wed 24/07/2024

Constellations, Vaudeville Theatre review - multiple casts continue to shine | reviews, news & interviews

Constellations, Vaudeville Theatre review - multiple casts continue to shine

Constellations, Vaudeville Theatre review - multiple casts continue to shine

The gay couple and the O'Dowd option bring new laughs and tears to cosmic comedy

The sex life of bees vs quantum physics: Omari Douglas and Russell Tovey find the hotness in infinite possibilitiesMarc Brenner

This week is peak time to test out Nick Payne’s hypothesis of life as a series of accidents, narrow squeaks and near misses. While the Perseids are doing their August explosive thing, go home after the show and look in the night sky with a lover, and see whether both of you see the same shooting star – what are the chances?

Not a lot, according to bored cosmic scientist Marianne, who has attracted master-beekeeper Roland with a chat-up line about licking one's elbow whose chance of success is surely even unlikelier than you and your lover catching the same flash in the sky.

But Payne’s delightful comedy, Constellations, is all about imponderables where science and human beings tend to cancel each other out. Though daily language is full of quantum physics – narrow squeaks, in another life, once upon a time, what if? – we're ordinarily as oblivious to multiple possibilities as bees in hives, whose apian life (Roland apologetically explains) boils down to women work and men have sex.

Habituated to a world of such ordained and linear simplicity, he is wildly aroused by Marianne’s conception of everything as being only one of a limitless number of possibilities (like rolling a dice 6,000 times), and a very funny sex scene ensues.

Tovey proves that less is more in his own performance - so comic, but also so real

How did two such different people make it together? In the sketchy plot, they move in together, betray each other, marry, and then one gets brain cancer. All the way through, though, we’re seeing the decisive moments and choices that got them to the next step – the discarded options, too, that Marianne is on about, and which are as central to her work understanding the cosmos as they are peripheral in human real life.

Constellations embroiders on Groundhog Day and Sliding Doors, with added bees and cosmic physics – and the summer’s vivid restaging of Payne’s 2012 charmer has added a further level of human (and theoretical) interest by rotating four casts through the two-hander. Already two sets of answers have been provided by a young, black couple and an older, white pair and now two more beekeepers and quantum physicists can be found at the Vaudeville for the rest of the summer, one pair being noised as the gay variant of a so-far hetero romance, and the other as the Chris O’Dowd option.

The comedy flies thick and fast in both, with entirely different accents, and showing that sexuality has nothing to do with it – it’s the particular way you try to lick your elbow that does, and good luck to scientists in quantifying that. The extravagant, stringy Omari Douglas – divinely costumed by Tom Scutt – waggles his long tongue in a blatant invitation to the stolid Russell Tovey who wavers between killing embarrassment and eager response. Alternatively, awkward fortyish academic Anna Maxwell Martin’s elbow pitch at O’Dowd comes across poignantly as a clumsy hybrid between a science lecture topic and a tip she came across on a dating forum. The masterful Irish comedian breaks the fourth wall, and we in the audience all flinch with him. Then he butts elbows with her, and we're bang up to date.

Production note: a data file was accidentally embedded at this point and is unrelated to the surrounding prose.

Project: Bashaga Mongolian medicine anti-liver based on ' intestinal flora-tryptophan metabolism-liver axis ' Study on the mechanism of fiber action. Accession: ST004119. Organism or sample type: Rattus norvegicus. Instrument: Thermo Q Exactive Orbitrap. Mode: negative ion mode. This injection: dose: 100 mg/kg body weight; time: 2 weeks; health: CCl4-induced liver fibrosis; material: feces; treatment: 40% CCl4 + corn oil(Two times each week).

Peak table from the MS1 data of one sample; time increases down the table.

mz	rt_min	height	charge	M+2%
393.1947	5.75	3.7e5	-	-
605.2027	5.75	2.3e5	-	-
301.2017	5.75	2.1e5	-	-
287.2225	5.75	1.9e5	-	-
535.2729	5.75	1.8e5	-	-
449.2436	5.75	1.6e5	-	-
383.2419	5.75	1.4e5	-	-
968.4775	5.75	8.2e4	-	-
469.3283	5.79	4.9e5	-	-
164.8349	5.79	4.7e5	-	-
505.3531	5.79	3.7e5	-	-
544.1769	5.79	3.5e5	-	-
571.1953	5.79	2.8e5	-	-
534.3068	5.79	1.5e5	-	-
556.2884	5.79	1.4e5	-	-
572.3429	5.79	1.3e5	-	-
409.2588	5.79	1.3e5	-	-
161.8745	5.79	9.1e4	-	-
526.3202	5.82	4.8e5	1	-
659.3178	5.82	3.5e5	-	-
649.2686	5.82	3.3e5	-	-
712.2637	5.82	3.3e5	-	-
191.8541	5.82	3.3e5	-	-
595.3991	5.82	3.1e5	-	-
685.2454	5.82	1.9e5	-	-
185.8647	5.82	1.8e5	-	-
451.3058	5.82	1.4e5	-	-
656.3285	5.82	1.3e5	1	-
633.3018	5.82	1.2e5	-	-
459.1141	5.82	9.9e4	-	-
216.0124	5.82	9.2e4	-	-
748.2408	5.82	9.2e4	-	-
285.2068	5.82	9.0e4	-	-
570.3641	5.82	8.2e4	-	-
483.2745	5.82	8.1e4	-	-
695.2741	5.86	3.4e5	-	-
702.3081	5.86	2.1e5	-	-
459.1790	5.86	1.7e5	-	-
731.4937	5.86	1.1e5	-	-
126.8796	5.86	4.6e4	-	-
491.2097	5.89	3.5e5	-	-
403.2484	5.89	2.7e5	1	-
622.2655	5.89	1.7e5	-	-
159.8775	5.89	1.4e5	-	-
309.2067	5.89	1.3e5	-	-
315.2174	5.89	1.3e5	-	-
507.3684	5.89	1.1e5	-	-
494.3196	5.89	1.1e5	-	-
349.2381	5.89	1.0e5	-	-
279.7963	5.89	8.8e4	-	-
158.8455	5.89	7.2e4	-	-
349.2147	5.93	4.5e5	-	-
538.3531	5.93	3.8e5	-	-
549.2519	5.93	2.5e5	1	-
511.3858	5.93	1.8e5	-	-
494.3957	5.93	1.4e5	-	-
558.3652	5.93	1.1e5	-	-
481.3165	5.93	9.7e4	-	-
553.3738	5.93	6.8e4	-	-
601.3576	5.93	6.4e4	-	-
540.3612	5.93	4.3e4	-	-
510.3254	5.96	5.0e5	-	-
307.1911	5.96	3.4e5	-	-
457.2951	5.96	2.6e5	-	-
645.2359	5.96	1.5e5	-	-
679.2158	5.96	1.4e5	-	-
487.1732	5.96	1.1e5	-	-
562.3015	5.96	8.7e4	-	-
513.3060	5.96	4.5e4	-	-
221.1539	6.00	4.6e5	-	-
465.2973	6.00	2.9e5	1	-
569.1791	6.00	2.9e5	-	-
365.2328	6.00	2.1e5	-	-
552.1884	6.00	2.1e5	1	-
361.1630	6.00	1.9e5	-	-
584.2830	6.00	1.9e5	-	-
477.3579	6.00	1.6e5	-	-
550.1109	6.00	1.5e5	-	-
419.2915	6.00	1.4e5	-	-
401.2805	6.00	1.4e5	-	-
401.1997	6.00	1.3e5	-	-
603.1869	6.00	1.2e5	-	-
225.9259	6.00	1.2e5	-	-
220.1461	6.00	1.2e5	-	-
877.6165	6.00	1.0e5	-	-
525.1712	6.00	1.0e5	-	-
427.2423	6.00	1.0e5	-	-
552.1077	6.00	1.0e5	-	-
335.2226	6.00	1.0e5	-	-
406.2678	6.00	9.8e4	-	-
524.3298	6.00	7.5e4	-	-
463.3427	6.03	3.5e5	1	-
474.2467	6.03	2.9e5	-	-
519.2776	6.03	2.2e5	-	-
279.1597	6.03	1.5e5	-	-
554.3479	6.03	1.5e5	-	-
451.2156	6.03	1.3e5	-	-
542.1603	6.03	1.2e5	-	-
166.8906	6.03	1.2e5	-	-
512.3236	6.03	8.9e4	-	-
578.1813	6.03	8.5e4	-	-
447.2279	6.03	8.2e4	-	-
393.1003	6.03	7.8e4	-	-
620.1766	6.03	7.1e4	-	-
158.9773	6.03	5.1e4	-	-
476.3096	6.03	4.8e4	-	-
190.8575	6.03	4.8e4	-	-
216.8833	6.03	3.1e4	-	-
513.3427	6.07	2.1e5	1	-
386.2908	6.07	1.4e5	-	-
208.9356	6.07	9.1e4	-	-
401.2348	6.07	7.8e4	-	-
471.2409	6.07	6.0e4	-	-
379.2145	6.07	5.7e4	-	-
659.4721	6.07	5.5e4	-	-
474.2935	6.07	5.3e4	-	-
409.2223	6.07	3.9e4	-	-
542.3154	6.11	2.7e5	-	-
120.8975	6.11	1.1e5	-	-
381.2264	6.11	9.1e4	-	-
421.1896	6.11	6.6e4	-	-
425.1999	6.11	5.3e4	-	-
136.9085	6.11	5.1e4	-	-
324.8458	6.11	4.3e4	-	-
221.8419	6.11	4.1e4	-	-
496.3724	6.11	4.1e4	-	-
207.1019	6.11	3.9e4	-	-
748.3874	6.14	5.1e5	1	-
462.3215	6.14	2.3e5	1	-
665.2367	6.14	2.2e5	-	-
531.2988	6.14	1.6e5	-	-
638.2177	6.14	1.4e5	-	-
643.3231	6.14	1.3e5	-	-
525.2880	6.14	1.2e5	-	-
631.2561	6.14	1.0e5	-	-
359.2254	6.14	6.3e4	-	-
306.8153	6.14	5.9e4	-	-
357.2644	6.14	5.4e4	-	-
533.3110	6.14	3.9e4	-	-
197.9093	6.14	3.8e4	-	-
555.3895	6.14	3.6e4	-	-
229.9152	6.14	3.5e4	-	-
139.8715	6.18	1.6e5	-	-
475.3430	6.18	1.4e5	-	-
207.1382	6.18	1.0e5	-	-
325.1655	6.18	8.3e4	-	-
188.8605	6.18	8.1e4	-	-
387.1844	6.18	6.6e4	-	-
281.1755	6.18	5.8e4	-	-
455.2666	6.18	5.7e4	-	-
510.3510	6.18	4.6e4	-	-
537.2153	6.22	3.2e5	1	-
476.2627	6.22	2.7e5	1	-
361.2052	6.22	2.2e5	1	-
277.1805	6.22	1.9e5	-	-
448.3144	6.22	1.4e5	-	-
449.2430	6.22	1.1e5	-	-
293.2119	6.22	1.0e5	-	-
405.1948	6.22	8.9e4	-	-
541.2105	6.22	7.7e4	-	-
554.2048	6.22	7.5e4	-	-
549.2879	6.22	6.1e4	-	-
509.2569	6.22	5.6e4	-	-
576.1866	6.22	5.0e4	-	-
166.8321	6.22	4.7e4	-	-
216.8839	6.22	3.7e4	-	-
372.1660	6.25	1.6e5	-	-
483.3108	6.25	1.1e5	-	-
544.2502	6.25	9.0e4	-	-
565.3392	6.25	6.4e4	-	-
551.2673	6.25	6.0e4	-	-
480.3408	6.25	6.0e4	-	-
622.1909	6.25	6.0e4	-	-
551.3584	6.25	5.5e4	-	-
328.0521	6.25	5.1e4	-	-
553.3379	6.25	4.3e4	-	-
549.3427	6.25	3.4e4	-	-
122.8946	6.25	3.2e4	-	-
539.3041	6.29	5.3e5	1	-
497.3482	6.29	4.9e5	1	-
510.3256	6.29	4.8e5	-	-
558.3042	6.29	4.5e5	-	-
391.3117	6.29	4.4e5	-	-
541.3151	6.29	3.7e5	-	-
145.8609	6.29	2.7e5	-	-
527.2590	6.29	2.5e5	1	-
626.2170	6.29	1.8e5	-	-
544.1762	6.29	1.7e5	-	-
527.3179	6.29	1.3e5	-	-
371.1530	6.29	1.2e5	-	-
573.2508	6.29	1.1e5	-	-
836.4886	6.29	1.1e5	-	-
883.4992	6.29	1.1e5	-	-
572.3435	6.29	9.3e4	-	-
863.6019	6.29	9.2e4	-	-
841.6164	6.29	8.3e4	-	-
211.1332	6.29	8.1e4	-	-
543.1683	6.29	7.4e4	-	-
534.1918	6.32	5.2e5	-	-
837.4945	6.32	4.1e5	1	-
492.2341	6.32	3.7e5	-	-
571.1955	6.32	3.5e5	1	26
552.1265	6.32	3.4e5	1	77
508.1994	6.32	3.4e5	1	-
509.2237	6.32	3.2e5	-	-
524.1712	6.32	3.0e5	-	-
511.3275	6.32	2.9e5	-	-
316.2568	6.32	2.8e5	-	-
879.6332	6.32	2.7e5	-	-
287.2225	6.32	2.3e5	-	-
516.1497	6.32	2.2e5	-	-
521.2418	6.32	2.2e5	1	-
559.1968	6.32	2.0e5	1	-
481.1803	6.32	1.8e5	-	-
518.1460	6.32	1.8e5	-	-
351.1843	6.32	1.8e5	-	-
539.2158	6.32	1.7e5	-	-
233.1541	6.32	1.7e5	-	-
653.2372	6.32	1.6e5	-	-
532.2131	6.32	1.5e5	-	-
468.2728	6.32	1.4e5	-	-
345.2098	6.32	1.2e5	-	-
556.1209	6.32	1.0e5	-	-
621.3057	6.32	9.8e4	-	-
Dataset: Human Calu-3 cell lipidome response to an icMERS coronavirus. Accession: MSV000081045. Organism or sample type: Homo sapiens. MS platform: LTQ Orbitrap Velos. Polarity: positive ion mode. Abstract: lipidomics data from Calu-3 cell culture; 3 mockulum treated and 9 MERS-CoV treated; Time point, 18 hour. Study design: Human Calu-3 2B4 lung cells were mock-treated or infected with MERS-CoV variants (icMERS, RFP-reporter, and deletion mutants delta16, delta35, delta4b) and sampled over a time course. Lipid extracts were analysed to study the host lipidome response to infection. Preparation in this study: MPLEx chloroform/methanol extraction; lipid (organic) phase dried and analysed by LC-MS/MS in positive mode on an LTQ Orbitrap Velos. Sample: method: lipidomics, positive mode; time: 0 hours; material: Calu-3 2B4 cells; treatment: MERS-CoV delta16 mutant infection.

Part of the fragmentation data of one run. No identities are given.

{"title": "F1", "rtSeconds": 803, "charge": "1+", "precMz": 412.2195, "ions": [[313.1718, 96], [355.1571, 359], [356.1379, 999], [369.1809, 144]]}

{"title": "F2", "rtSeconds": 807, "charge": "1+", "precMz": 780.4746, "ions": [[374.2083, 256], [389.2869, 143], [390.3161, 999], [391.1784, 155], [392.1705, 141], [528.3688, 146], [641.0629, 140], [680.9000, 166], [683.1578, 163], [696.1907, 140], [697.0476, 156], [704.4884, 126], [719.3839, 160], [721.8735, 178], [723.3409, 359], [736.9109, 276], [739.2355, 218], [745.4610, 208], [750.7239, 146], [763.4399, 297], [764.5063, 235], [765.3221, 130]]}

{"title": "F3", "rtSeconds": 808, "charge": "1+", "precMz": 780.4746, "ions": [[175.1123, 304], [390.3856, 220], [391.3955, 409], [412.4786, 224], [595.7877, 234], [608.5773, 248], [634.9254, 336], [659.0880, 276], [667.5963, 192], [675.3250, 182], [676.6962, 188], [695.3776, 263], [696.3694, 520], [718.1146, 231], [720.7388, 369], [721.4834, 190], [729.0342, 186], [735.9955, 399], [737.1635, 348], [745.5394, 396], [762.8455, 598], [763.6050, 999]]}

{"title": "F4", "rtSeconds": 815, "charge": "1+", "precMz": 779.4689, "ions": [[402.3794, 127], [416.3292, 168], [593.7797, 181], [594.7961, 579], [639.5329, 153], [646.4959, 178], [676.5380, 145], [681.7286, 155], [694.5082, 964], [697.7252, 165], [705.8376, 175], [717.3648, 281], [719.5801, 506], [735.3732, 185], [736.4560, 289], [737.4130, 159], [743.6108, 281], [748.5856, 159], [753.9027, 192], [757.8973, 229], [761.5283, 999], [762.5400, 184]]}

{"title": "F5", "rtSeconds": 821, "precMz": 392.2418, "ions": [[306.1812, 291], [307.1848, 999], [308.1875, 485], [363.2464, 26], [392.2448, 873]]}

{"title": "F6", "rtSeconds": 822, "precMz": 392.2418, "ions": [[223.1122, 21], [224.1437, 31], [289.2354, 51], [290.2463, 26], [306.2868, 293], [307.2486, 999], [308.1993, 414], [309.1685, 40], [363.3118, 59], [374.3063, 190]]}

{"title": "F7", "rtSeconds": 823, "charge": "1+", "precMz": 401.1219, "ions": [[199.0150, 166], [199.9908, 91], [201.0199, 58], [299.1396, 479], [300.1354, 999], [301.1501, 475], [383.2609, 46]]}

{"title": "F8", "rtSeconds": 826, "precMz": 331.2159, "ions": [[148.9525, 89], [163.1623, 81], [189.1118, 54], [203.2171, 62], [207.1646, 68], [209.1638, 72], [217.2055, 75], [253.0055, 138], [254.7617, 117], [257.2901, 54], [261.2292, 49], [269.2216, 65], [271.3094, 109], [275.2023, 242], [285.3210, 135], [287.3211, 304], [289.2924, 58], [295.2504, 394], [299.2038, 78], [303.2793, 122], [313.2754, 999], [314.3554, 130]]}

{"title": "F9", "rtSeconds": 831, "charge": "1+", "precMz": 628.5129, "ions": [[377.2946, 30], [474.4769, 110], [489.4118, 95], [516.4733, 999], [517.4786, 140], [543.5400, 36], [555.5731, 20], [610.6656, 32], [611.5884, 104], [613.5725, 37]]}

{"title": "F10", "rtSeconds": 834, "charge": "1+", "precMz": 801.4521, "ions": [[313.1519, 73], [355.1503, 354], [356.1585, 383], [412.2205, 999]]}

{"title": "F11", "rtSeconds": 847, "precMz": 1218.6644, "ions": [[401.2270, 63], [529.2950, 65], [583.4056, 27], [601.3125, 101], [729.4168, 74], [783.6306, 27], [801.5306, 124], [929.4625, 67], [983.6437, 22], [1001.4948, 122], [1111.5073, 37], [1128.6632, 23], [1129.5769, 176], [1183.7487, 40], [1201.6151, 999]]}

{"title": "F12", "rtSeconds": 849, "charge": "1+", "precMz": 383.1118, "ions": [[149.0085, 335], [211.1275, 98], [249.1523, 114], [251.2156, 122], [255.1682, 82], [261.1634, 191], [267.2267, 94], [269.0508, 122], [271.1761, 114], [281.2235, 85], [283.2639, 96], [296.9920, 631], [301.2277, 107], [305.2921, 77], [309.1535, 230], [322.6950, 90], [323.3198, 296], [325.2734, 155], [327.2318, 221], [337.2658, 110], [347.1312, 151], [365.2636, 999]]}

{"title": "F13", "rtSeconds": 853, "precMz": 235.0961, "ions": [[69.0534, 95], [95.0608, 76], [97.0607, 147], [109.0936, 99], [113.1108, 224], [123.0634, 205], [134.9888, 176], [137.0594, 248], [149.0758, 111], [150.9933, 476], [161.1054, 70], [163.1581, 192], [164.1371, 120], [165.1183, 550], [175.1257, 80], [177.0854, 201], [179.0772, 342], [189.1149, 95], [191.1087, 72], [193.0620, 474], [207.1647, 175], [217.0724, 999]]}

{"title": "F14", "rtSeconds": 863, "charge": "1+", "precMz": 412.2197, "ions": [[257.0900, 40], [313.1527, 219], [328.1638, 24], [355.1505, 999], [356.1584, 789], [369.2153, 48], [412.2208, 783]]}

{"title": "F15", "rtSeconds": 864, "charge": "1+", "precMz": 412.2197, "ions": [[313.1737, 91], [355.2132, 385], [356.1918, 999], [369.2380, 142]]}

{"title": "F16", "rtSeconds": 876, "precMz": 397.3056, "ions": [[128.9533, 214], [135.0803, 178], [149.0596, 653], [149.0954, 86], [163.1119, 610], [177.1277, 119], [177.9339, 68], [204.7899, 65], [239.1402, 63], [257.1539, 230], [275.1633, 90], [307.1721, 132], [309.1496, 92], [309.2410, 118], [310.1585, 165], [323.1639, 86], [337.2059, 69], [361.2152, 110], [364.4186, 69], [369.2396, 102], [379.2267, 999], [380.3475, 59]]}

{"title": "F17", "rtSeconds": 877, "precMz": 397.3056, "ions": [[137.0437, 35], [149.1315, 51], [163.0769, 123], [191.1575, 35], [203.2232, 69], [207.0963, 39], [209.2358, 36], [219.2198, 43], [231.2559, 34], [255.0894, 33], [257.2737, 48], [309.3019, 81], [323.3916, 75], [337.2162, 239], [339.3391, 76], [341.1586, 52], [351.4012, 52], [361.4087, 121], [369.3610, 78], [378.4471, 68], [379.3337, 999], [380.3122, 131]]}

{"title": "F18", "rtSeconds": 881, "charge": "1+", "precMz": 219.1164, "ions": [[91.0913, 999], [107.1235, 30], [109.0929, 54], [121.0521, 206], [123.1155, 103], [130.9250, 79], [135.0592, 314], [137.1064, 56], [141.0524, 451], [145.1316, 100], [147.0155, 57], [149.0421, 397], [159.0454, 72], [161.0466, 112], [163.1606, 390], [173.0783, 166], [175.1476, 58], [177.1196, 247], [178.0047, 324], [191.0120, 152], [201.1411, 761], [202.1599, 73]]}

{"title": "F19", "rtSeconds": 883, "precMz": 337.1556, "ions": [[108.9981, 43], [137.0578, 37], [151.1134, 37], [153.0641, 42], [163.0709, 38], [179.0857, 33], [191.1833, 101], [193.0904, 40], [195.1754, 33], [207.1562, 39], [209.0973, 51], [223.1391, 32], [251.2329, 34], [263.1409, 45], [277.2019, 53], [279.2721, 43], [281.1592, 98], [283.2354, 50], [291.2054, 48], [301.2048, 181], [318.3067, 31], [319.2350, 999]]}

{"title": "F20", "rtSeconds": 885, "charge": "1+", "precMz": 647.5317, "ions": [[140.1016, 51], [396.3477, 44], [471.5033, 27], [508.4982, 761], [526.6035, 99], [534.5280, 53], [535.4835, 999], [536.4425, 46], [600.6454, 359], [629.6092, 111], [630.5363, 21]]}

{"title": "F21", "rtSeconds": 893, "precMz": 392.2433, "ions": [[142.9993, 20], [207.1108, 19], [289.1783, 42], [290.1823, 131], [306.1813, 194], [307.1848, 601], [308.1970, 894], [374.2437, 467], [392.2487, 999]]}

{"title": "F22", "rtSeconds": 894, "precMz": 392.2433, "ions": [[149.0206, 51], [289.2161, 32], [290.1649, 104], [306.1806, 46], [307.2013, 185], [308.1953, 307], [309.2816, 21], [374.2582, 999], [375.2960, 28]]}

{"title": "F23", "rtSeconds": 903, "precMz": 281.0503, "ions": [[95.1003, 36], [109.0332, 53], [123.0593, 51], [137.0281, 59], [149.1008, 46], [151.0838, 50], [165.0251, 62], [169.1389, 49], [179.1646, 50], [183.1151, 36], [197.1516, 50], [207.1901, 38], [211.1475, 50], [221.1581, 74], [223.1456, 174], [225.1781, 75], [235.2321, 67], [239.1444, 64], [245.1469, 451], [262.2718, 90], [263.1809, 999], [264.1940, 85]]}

The 50 little scenes dash by, in threes or fives, as each happening shows possible tiny variations, where one microscopic difference led the couple onwards together, and the others would have sent them hurtling into oblivious lives. This becomes less playful and more meaningful when clever Marianne – or Manuel, Douglas’s male alternative – discovers a brain tumour that is eating away at her/his ability to speak and control her/his life.

In Douglas’s performance, the terror and need is wrapped distractingly within his signature floridness, making Tovey’s attempts to reach him extremely touching. Tovey proves that less is more in his own performance – so comic, but also so real. He is, and will be, bereft when the startling Douglas is gone, and he may well find the predictability of beehives is no longer enough for him.Chris O'Dowd, Anna Maxwell Martin, Constellations, Vaudeville, pic Marc BrennerThe newest cast, Maxwell Martin and O’Dowd (pictured above), show longer years of self-containment and emotional lonership in their performances, whose subtleties will surely only grow in the run. The sick Marianne’s tragedy is her defeatist resignation to having no one to rely on, and there’s a hint that this social condition is what primarily drives the trips to Dignitas. But in Roland’s supportive but brief responses to her breakdown, O’Dowd interestingly shows how a habitual lack of curiosity about one’s partner may be decisive for a relationship when the chips are down.

Director Michael Longhurst deserves acclaim for achieving such integrity and emotional balance in such contrasting casts and readings – and both pairs wring immense entertainment out of Payne’s light-penned script. But it’s Russell Tovey, with his round ears sticking out like bee’s wings, who steals the show for me.


'Constellations' embroiders on 'Groundhog Day' and 'Sliding Doors', with added bees and cosmic physics


Editor Rating: 
Average: 5 (1 vote)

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